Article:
In 1844, a young airship captain named Alexandre Dumas dictated the original prose for The Three Musketeers to his robotic ninja manservant in between globe trotting treasure hunts. While that’s not wholly true (it was actually a monkey ninja manservant), it’s an entirely plausible origin for Paul W.S. Anderson’s 2011 big screen adaptation. Here’s a look at the Blu-ray edition that hit stores last week.
The basic plot of The Three Musketeers is a familiar one, largely thanks to the countless versions and adaptations that have surface over the hundred and sixty-something years since the story’s initial serialization. Beneath the various stylistic and narrative changes that have happened along the way, the essential tale of young d’Artagnan coming to Paris in the hopes of joining the Musketeers usually remains intact. All the other details tend to sway with the tropes and stylings of the times and creators developing the adaptations. With the Resident Evil movie franchise’s Anderson at the helm of this newest incarnation, it’s no surprise that this movie swings more toward a literally high flying action spectacle.
Anderson is no stranger to visually arresting films, and he pulls out all the stops for The Three Musketeers. The set pieces, costuming, and effects all are fantastic, and the movie looks and sounds stunning on Blu-ray. There’s plenty of the aforementioned spectacle, between daring swashbuckling and ridiculously arresting airship fighting. On the merits of the visuals and design alone, the film is absolutely outstanding, and that’s where I would end this review if I didn’t have to discuss the merits of the more traditional aspects of the movie such as what actually happens in it. Sadly, that’s where everything falls apart.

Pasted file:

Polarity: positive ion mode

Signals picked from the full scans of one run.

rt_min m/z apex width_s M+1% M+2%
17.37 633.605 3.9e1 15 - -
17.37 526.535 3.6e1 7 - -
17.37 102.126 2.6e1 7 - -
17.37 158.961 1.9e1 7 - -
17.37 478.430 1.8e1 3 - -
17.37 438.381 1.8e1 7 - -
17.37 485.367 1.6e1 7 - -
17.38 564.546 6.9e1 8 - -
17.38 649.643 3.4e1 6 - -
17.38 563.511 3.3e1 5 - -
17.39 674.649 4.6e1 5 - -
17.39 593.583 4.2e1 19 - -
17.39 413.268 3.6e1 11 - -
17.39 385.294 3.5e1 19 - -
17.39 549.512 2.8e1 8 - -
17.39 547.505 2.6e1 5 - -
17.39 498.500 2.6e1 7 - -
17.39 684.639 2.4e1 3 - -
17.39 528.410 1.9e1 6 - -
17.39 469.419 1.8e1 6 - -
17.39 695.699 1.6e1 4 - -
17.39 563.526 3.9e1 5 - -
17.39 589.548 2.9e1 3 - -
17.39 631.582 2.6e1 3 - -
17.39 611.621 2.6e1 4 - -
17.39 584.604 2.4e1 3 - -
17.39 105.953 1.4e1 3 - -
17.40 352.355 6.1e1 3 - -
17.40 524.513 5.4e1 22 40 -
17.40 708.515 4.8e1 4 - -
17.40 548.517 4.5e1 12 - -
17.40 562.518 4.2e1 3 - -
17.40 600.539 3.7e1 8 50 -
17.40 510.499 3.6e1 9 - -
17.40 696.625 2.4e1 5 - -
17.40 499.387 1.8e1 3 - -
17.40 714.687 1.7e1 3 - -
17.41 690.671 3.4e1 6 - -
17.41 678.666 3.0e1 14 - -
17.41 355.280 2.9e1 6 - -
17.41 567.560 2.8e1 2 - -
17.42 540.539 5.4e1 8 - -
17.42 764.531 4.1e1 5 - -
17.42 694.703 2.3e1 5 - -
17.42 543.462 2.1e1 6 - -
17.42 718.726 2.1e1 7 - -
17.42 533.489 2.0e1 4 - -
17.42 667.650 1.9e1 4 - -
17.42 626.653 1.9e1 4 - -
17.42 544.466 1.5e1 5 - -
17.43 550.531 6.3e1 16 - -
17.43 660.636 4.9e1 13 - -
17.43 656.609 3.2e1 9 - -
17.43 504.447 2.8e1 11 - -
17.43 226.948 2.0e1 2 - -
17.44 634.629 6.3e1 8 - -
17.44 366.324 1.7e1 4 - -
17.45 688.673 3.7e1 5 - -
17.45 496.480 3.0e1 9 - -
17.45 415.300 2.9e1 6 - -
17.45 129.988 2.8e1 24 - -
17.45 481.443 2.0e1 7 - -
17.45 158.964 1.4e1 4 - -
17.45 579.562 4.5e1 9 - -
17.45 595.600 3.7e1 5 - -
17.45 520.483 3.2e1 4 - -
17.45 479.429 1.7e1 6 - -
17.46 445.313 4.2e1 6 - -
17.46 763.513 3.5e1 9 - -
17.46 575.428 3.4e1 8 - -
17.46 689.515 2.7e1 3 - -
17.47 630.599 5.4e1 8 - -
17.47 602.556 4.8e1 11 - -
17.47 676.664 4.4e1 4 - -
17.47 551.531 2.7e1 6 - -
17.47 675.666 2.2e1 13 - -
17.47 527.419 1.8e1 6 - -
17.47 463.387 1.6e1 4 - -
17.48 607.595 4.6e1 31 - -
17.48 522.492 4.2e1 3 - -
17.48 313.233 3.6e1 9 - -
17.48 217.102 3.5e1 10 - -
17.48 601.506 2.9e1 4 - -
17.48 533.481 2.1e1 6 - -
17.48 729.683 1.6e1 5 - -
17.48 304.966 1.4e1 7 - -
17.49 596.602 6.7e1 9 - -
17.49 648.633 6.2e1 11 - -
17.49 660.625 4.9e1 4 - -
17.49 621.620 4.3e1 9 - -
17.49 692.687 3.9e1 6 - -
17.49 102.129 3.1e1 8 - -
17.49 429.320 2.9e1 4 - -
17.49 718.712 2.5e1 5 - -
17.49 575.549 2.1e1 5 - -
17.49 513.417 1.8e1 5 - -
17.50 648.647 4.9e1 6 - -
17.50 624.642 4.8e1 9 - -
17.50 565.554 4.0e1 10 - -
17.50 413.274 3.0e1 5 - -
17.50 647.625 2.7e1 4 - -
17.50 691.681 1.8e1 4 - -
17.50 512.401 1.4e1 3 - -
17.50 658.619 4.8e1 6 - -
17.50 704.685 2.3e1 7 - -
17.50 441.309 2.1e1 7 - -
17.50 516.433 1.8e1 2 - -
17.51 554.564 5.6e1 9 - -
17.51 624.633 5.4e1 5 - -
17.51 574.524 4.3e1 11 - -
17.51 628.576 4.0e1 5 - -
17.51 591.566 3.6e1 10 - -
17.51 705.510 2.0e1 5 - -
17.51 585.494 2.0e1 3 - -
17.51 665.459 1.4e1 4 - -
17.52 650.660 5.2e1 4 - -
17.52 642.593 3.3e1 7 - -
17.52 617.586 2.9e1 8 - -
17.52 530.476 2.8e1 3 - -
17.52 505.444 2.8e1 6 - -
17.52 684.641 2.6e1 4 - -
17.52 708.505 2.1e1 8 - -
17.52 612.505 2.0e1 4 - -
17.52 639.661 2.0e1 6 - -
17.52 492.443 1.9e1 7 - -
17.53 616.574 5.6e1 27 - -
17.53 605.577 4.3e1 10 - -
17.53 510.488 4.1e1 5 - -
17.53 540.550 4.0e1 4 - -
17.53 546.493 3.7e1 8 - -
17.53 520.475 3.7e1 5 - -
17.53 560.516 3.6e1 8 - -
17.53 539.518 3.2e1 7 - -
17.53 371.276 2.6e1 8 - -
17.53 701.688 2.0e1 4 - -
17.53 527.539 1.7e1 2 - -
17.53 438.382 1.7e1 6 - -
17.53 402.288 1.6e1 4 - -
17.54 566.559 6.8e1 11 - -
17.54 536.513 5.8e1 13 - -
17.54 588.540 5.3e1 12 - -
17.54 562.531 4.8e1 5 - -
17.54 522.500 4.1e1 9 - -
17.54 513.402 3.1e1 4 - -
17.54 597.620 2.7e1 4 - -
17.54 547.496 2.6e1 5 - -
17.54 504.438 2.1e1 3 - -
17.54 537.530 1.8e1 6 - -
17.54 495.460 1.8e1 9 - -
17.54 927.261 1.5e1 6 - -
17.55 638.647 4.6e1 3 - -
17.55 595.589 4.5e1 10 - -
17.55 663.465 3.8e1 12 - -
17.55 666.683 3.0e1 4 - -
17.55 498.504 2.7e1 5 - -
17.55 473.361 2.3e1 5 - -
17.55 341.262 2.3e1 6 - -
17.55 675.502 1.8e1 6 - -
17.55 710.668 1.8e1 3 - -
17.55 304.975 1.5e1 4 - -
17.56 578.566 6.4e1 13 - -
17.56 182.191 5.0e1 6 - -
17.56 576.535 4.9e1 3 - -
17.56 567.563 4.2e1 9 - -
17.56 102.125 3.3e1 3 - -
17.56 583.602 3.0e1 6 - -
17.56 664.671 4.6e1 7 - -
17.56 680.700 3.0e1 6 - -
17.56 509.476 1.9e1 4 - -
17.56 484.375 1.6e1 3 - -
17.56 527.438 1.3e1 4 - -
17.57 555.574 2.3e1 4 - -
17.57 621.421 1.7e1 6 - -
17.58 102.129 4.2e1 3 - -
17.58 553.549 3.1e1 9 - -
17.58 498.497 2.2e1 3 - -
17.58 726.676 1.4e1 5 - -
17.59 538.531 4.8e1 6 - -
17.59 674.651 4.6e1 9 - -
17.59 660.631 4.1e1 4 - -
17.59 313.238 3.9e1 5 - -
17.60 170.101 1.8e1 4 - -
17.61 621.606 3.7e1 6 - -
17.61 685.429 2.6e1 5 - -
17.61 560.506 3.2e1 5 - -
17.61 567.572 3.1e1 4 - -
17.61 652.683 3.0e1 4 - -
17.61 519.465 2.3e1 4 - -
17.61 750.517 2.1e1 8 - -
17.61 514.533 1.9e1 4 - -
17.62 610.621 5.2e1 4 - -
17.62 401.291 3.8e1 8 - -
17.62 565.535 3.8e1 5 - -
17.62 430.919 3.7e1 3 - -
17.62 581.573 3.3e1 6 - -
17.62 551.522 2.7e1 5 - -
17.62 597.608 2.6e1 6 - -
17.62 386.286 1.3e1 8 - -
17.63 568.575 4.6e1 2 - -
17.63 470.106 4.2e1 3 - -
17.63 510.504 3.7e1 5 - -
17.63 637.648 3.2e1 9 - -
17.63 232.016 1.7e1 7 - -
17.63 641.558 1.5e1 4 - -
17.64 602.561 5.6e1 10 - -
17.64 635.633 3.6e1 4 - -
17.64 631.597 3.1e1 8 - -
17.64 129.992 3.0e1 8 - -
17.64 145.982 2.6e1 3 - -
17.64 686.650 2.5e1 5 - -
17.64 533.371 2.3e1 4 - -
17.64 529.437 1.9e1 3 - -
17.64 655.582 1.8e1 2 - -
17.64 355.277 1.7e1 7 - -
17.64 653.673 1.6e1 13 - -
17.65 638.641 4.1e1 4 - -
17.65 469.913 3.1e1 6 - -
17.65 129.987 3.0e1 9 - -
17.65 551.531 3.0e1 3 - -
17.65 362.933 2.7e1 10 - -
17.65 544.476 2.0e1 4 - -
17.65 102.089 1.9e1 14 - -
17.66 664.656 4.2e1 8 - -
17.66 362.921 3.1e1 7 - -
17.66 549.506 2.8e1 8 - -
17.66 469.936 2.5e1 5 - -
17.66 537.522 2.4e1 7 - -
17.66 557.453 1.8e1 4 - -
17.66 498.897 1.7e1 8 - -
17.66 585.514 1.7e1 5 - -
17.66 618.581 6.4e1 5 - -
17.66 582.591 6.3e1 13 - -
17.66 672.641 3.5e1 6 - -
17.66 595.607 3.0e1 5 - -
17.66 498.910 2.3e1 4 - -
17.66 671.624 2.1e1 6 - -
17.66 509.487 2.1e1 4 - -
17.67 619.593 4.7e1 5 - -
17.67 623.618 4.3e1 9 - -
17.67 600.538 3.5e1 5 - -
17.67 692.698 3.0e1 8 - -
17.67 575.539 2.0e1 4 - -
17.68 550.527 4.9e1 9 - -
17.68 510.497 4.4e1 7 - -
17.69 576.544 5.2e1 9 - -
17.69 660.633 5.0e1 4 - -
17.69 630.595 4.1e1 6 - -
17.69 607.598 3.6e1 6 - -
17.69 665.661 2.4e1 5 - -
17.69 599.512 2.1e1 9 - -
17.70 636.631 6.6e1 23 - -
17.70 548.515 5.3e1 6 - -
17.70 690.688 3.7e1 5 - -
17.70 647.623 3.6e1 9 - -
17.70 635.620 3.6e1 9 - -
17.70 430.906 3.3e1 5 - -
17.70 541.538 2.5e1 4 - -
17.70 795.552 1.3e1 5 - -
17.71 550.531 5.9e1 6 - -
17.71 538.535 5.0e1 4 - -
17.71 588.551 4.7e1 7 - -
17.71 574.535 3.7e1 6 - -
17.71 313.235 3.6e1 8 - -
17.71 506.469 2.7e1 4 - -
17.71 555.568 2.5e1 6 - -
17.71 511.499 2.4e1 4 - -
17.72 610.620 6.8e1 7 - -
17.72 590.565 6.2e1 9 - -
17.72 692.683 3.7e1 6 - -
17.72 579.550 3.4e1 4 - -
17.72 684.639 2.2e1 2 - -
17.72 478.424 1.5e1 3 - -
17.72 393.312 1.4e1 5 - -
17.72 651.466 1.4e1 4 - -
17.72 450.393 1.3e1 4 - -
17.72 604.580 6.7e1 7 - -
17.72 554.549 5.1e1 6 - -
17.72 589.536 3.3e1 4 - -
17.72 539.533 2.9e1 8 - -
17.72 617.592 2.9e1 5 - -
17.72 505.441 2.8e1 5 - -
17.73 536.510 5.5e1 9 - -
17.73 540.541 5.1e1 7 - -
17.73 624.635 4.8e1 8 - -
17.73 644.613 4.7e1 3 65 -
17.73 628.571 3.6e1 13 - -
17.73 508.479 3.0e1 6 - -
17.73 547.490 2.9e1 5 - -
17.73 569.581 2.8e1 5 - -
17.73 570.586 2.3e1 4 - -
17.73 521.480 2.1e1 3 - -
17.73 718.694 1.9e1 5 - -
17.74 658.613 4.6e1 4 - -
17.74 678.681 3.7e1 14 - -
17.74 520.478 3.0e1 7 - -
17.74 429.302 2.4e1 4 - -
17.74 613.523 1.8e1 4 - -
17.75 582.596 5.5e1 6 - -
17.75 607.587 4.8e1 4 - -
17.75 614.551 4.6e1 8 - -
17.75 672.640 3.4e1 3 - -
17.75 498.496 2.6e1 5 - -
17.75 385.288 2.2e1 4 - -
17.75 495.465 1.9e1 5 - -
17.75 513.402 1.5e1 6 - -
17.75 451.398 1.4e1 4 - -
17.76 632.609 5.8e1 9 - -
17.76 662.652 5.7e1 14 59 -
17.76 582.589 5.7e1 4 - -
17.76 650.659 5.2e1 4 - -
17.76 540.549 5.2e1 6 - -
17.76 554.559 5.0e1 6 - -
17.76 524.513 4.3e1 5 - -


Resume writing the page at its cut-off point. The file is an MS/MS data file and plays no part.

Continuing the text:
The basic events of the original story are here in one form or another, from d’Artagnan seeking out the Musketeers to political intrigues of the French court to the perfidy of Milady de Winter. Anderson’s adaptation brings all the pieces together in a rather haphazard way that far emphasizes style over substance. The improbably cool action sequences are indeed cool, but they are even more improbable, and they usually seem overblown and out of place in the midst of all this gorgeous period finery. Dialogue suffers a similar fate, rendering many scenes and exchanges shallow and even groan inducing. If you go into The Three Musketeers with your expectations set appropriately low for content and high for shock and awe, you’ll likely have a fun time watching all the daring do. Just don’t look for anything deeper than the shiny and slick surface or you’ll come away disappointed.
Matthew Macfayden, Ray Stevenson, and Luke Evans play the titular Musketeers, while Logan Lerman takes top billing as d’Artagnan. Paul W.S. Anderson’s mainstay leading lady and real life wife Milla Jovovich plays Milady de Winter, duplicitously in league with Orlando Bloom as the Duke of Buckingham. Inglourious Basterds’ Christoph Waltz is Cardinal Richelieu, with Mads Mikkelsen (James Bond’s Le Chiffre) playing Captain Rochefort. All the characters fill their roles from the original source material, but the smooth action veneer denies any depth to the performances and introduces a bit of the absurd into the mix.
Along with the movie itself, a number of bonus features are packed into the Blu-ray:
- Audio commentary from Paul W.S. Anderson, joined by producers Rober Kulzer and Jeremy Bolt
- Series of very brief featurettes, including Paul W.S. Anderson’s Musketeers, Orlando Bloom Takes on the Duke, 17th Century Air Travel, and Uncovering France in Germany
- Access: Three Musketeers – a picture-in-picture visual commentary and behind the scenes feature that plays alongside the movie with optional interactive features
- Around 15 minutes worth of deleted and extended scenes
Paul W.S. Anderson’s The Three Musketeers is anything but the definitive adaptation of Alexandre Dumas’ classic novel. It is, however, a big budget interpretation of the high points of the novel, transplanted into a sleek modern action flick. If you’re looking for a visual feast that has a superb HD presentation on Blu-ray, you can’t go wrong with this one. Just don’t go in expecting anything beyond a shallow foray into a fantastical version of 17th century France.